Seasoned Stories from John Lloyd Young


Although it might sound like John Lloyd Young has a lot to prove– he is the only one of the four leads who did not appear in the musical when it ran at the La Jolla Playhouse—he’s got absolutely nothing to worry about. This dashing performer brilliantly taps into the soul—and the angelic falsetto voice—of Frankie Valli in Jersey Boys, which marks his auspicious Broadway debut.

Jersey Boys: How did you get cast in the show?

John Lloyd Young: As with any other project, my agent called with an audition. I had no previous relationship with any of the creative team, but I was familiar with all their work and had, years before, been an intern in one of the producers’ offices during college. After my fifth audition, white knuckled, worried and exhausted, I stopped into a neighborhood store off Times Square to sit down for a while and think. “Can’t Take My Eyes Off of You” came on the radio. I said to myself, “I think I got this part.”

JB: Was it difficult meshing with three actors who had already been working together for months?

JLY: The great thing about playing in a band is that all the members of the band need each other. Similarly, when you’re a cast of actors, you need each other for the project to succeed. I needed them as much as they needed me, so we all worked together beautifully from day one. I knew my material cold first day of rehearsal, because I knew I’d be coming into a cast that had a lot of experience with the show. That helped tremendously when it was time to jump in with the rest of them.

JB: Do you employ any special vocal techniques in order to sing in falsetto?

JLY: In interviews I dug up researching this role, Frankie Valli himself admitted that his falsetto was just an accident. He thought everybody had one. Everybody doesn’t, so it’s a special thing if you do. Similarly, I always had a high falsetto, but there certainly aren’t many roles in plays or musicals where you need to use it, so I never did. The only use I ever had for it was in the shower or to amuse my friends at karaoke. The minute I got the offer to play Frankie Valli, I went into voice training and worked daily for four months to protect what I already had and make it stronger.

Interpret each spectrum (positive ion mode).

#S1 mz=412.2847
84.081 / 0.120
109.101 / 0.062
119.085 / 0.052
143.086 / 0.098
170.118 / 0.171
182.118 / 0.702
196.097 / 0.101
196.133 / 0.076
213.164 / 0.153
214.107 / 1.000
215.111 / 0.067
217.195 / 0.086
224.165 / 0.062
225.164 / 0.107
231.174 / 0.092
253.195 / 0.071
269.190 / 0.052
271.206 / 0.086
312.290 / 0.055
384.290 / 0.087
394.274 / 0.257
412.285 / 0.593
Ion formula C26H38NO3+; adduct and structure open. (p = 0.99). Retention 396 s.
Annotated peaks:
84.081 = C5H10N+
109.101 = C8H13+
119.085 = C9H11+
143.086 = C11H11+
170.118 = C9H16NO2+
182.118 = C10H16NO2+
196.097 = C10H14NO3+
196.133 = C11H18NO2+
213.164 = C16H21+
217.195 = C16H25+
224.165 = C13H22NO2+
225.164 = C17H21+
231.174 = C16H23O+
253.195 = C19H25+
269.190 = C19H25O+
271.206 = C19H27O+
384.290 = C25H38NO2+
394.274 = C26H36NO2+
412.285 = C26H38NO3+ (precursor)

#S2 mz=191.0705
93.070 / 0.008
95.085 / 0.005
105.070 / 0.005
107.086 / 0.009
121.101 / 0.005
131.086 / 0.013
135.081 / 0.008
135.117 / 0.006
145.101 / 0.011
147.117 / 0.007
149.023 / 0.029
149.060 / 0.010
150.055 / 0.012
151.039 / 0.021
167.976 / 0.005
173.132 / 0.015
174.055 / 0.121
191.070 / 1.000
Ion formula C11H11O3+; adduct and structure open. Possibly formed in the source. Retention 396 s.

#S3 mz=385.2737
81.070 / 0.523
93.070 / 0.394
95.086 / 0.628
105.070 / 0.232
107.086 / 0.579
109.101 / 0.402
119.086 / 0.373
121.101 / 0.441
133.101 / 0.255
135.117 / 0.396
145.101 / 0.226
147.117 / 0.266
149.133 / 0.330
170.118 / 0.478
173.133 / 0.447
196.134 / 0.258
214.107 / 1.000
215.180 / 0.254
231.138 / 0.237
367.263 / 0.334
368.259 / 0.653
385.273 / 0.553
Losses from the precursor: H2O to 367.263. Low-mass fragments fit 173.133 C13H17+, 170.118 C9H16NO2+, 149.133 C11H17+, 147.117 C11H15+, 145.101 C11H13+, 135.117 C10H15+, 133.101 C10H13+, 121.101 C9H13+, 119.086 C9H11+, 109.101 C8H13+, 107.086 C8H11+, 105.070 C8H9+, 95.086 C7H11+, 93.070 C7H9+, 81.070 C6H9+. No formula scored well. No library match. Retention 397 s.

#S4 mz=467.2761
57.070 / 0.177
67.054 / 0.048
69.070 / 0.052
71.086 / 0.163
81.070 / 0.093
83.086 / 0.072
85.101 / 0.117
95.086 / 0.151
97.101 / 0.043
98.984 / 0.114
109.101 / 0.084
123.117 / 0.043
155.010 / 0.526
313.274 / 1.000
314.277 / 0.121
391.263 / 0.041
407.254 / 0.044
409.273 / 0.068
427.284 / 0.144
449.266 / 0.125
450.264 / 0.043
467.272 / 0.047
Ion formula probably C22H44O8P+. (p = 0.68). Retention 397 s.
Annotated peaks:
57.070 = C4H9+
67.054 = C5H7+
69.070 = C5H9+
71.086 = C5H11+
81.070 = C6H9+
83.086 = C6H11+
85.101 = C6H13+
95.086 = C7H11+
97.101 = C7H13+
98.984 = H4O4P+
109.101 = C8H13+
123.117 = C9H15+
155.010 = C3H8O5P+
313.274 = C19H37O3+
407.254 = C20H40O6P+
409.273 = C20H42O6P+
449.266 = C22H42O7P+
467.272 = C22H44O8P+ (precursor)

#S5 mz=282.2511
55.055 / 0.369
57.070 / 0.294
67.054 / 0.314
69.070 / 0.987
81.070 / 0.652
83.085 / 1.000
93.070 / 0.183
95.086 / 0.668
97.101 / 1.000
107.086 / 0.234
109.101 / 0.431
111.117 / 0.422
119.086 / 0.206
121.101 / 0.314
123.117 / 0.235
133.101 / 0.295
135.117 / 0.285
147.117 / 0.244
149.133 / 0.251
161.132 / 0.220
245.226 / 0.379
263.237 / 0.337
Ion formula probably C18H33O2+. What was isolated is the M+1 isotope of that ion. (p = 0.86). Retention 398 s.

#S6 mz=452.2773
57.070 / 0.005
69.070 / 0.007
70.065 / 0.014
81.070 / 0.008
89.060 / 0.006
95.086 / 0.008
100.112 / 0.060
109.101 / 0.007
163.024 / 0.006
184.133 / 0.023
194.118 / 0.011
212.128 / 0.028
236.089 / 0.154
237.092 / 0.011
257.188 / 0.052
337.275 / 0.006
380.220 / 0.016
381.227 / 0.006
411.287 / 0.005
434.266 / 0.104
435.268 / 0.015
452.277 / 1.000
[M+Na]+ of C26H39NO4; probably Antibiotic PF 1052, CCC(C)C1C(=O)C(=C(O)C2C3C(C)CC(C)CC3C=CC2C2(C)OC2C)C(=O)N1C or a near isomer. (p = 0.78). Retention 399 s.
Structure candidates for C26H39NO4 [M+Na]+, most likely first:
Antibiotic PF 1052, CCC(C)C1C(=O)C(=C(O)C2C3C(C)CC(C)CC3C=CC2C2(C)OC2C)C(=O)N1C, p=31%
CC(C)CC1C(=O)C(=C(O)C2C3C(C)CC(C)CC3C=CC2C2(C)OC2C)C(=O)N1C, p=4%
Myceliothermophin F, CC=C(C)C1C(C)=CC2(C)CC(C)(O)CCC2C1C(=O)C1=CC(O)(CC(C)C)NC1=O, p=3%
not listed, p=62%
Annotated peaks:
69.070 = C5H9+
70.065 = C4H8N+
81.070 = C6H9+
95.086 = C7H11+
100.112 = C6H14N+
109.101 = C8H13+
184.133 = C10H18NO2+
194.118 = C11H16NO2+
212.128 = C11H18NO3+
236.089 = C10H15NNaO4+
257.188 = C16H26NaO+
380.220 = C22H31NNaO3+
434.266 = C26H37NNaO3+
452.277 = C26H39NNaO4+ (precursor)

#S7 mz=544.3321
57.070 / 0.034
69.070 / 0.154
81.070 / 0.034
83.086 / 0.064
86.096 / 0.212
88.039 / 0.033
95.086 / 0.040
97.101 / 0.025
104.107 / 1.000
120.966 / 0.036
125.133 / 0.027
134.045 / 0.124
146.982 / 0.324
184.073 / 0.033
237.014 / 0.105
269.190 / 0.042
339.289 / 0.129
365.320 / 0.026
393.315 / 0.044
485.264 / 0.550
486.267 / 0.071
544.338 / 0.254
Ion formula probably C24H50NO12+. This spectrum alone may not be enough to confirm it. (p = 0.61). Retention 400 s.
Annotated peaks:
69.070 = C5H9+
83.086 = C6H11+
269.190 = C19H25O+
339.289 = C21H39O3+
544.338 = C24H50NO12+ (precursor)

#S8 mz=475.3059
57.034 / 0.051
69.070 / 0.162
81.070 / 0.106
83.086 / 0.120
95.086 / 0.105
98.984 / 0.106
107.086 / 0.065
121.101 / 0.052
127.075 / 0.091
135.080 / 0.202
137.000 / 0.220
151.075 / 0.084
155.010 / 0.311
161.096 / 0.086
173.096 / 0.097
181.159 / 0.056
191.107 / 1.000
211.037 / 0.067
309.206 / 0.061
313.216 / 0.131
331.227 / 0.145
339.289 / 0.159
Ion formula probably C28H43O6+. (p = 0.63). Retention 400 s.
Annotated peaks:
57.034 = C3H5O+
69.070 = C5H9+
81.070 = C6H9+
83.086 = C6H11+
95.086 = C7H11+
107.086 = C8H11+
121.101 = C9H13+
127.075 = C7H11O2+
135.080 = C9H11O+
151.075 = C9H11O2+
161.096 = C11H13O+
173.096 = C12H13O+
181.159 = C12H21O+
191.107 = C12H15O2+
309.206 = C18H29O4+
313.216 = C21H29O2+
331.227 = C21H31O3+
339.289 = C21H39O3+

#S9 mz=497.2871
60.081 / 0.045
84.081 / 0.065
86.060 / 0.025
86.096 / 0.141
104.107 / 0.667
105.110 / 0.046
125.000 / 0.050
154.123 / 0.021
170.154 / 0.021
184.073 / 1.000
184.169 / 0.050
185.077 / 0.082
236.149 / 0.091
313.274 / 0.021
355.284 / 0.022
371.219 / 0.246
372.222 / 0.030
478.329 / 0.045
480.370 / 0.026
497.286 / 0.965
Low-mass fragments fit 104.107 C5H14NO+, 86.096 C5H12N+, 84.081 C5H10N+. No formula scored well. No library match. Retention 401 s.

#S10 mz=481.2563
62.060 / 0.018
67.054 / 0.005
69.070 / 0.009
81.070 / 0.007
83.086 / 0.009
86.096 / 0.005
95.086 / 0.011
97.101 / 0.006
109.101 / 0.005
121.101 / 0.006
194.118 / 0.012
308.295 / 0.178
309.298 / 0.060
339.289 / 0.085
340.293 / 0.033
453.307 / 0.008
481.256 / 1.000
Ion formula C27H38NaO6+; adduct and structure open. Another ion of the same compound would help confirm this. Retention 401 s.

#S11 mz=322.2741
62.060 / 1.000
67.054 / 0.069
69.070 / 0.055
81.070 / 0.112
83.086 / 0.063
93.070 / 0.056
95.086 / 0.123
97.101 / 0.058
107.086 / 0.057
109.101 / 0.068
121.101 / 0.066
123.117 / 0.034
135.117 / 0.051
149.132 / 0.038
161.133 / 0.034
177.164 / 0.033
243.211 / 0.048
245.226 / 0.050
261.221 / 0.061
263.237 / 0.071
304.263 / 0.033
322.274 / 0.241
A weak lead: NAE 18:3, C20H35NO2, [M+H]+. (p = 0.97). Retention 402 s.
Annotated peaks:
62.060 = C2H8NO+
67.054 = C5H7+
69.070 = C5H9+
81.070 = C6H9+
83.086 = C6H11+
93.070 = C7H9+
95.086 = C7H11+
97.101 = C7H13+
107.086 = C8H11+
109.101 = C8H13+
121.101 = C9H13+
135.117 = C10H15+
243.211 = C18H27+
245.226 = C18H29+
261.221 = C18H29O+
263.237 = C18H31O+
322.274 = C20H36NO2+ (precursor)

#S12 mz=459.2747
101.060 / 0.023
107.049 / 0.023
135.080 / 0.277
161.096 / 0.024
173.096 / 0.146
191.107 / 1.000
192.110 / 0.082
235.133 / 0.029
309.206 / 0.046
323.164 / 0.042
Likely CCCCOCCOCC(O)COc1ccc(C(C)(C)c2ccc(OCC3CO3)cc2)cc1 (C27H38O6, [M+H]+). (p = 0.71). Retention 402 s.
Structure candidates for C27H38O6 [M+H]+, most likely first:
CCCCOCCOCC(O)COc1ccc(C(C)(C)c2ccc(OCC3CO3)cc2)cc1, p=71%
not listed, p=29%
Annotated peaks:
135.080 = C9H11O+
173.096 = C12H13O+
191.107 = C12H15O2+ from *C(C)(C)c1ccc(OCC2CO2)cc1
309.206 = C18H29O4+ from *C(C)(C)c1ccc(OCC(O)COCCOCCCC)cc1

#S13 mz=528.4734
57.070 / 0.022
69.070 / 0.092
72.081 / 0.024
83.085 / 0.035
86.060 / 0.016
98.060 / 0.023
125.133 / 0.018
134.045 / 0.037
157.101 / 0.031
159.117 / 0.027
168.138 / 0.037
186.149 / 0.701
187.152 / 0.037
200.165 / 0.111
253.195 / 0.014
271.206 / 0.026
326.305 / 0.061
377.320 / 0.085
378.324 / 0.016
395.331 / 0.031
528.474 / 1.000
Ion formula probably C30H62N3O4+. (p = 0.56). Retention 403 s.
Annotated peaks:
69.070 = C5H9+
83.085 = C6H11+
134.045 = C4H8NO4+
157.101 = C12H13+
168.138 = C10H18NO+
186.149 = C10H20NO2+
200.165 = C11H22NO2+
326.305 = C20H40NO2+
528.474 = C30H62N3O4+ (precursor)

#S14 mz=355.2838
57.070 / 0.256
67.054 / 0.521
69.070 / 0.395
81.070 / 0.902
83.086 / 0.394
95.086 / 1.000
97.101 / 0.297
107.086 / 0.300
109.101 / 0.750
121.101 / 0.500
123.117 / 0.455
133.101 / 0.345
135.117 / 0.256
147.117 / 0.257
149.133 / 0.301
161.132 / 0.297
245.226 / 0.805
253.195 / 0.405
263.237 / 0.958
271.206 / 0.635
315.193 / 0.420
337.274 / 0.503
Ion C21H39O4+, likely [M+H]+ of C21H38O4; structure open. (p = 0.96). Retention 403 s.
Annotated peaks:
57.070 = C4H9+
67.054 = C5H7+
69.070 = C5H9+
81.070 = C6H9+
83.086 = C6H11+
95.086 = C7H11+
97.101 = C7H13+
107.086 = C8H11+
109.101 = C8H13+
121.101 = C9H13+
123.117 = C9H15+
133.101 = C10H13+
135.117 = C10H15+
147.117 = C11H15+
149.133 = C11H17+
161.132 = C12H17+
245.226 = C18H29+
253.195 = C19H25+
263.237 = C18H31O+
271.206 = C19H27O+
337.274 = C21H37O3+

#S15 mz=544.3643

JB: Were you familiar with The Four Seasons’ catalog before you started working on the show?

JLY: I was very familiar with their songs because they’re everywhere. When I got the part, I listened to their albums on a loop for three months straight. About a month before rehearsals started, I stopped doing that so that I’d forget the specifics of what Frankie Valli was doing and be able to make the sound my own. I haven’t listened to the Seasons’ songs since, and probably won’t, just so that I can be sure that I’m interpreting his sound, not imitating it.

JB: Have you spent any time with Frankie Valli?

JLY: I have met Frankie, but we haven’t had much time to hang out. He’s got great advice, having used that high falsetto in concerts for years and years. I’m sure he and I will have some social time in the future.

JB: Does it feel odd to play a real person?

JLY: No, and here’s why: Whenever I research a character, I find ways to figure out how he moves, thinks, speaks, etc. For example, I played Danny Saunders in a play based on the Chaim Potok novel The Chosen. The book was peppered with observations about how he spoke, moved, thought and behaved. So I used the information in order to build the character. Similarly, when I’m playing someone who’s living, I can observe how they move, talk, etc. I can do the same research. In many ways, I can do it better.

JB: Have you ever done anything illegal, à la Frankie Valli?

JLY: I’m sorry; I have to take the Fifth on that one.

JB: You seem to play a lot of Italians and Jews. What’s your ethnic background?

JLY: I don’t know that I play a lot of Italians or Jews so much as I play a lot of New York-types. It’s a part of my background. It’s a way of life I’m very familiar with, so it’s accessible to me. My mother’s side is Italian-American. But with a name like John Lloyd Young, you do the math: I’m also American back to the Mayflower.

JB: Are you enjoying channeling Frankie Valli eight shows a week?

JLY: It’s a real joy to be able to play someone so beloved and sing music that everyone loves so much. Honestly, there are times when the knowledge that I’m an actor playing for an audience just disappears, and instead, I feel like I’m an audience member, too. The music just sort of lives there in the middle between actor and audience, and everybody’s celebrating it together.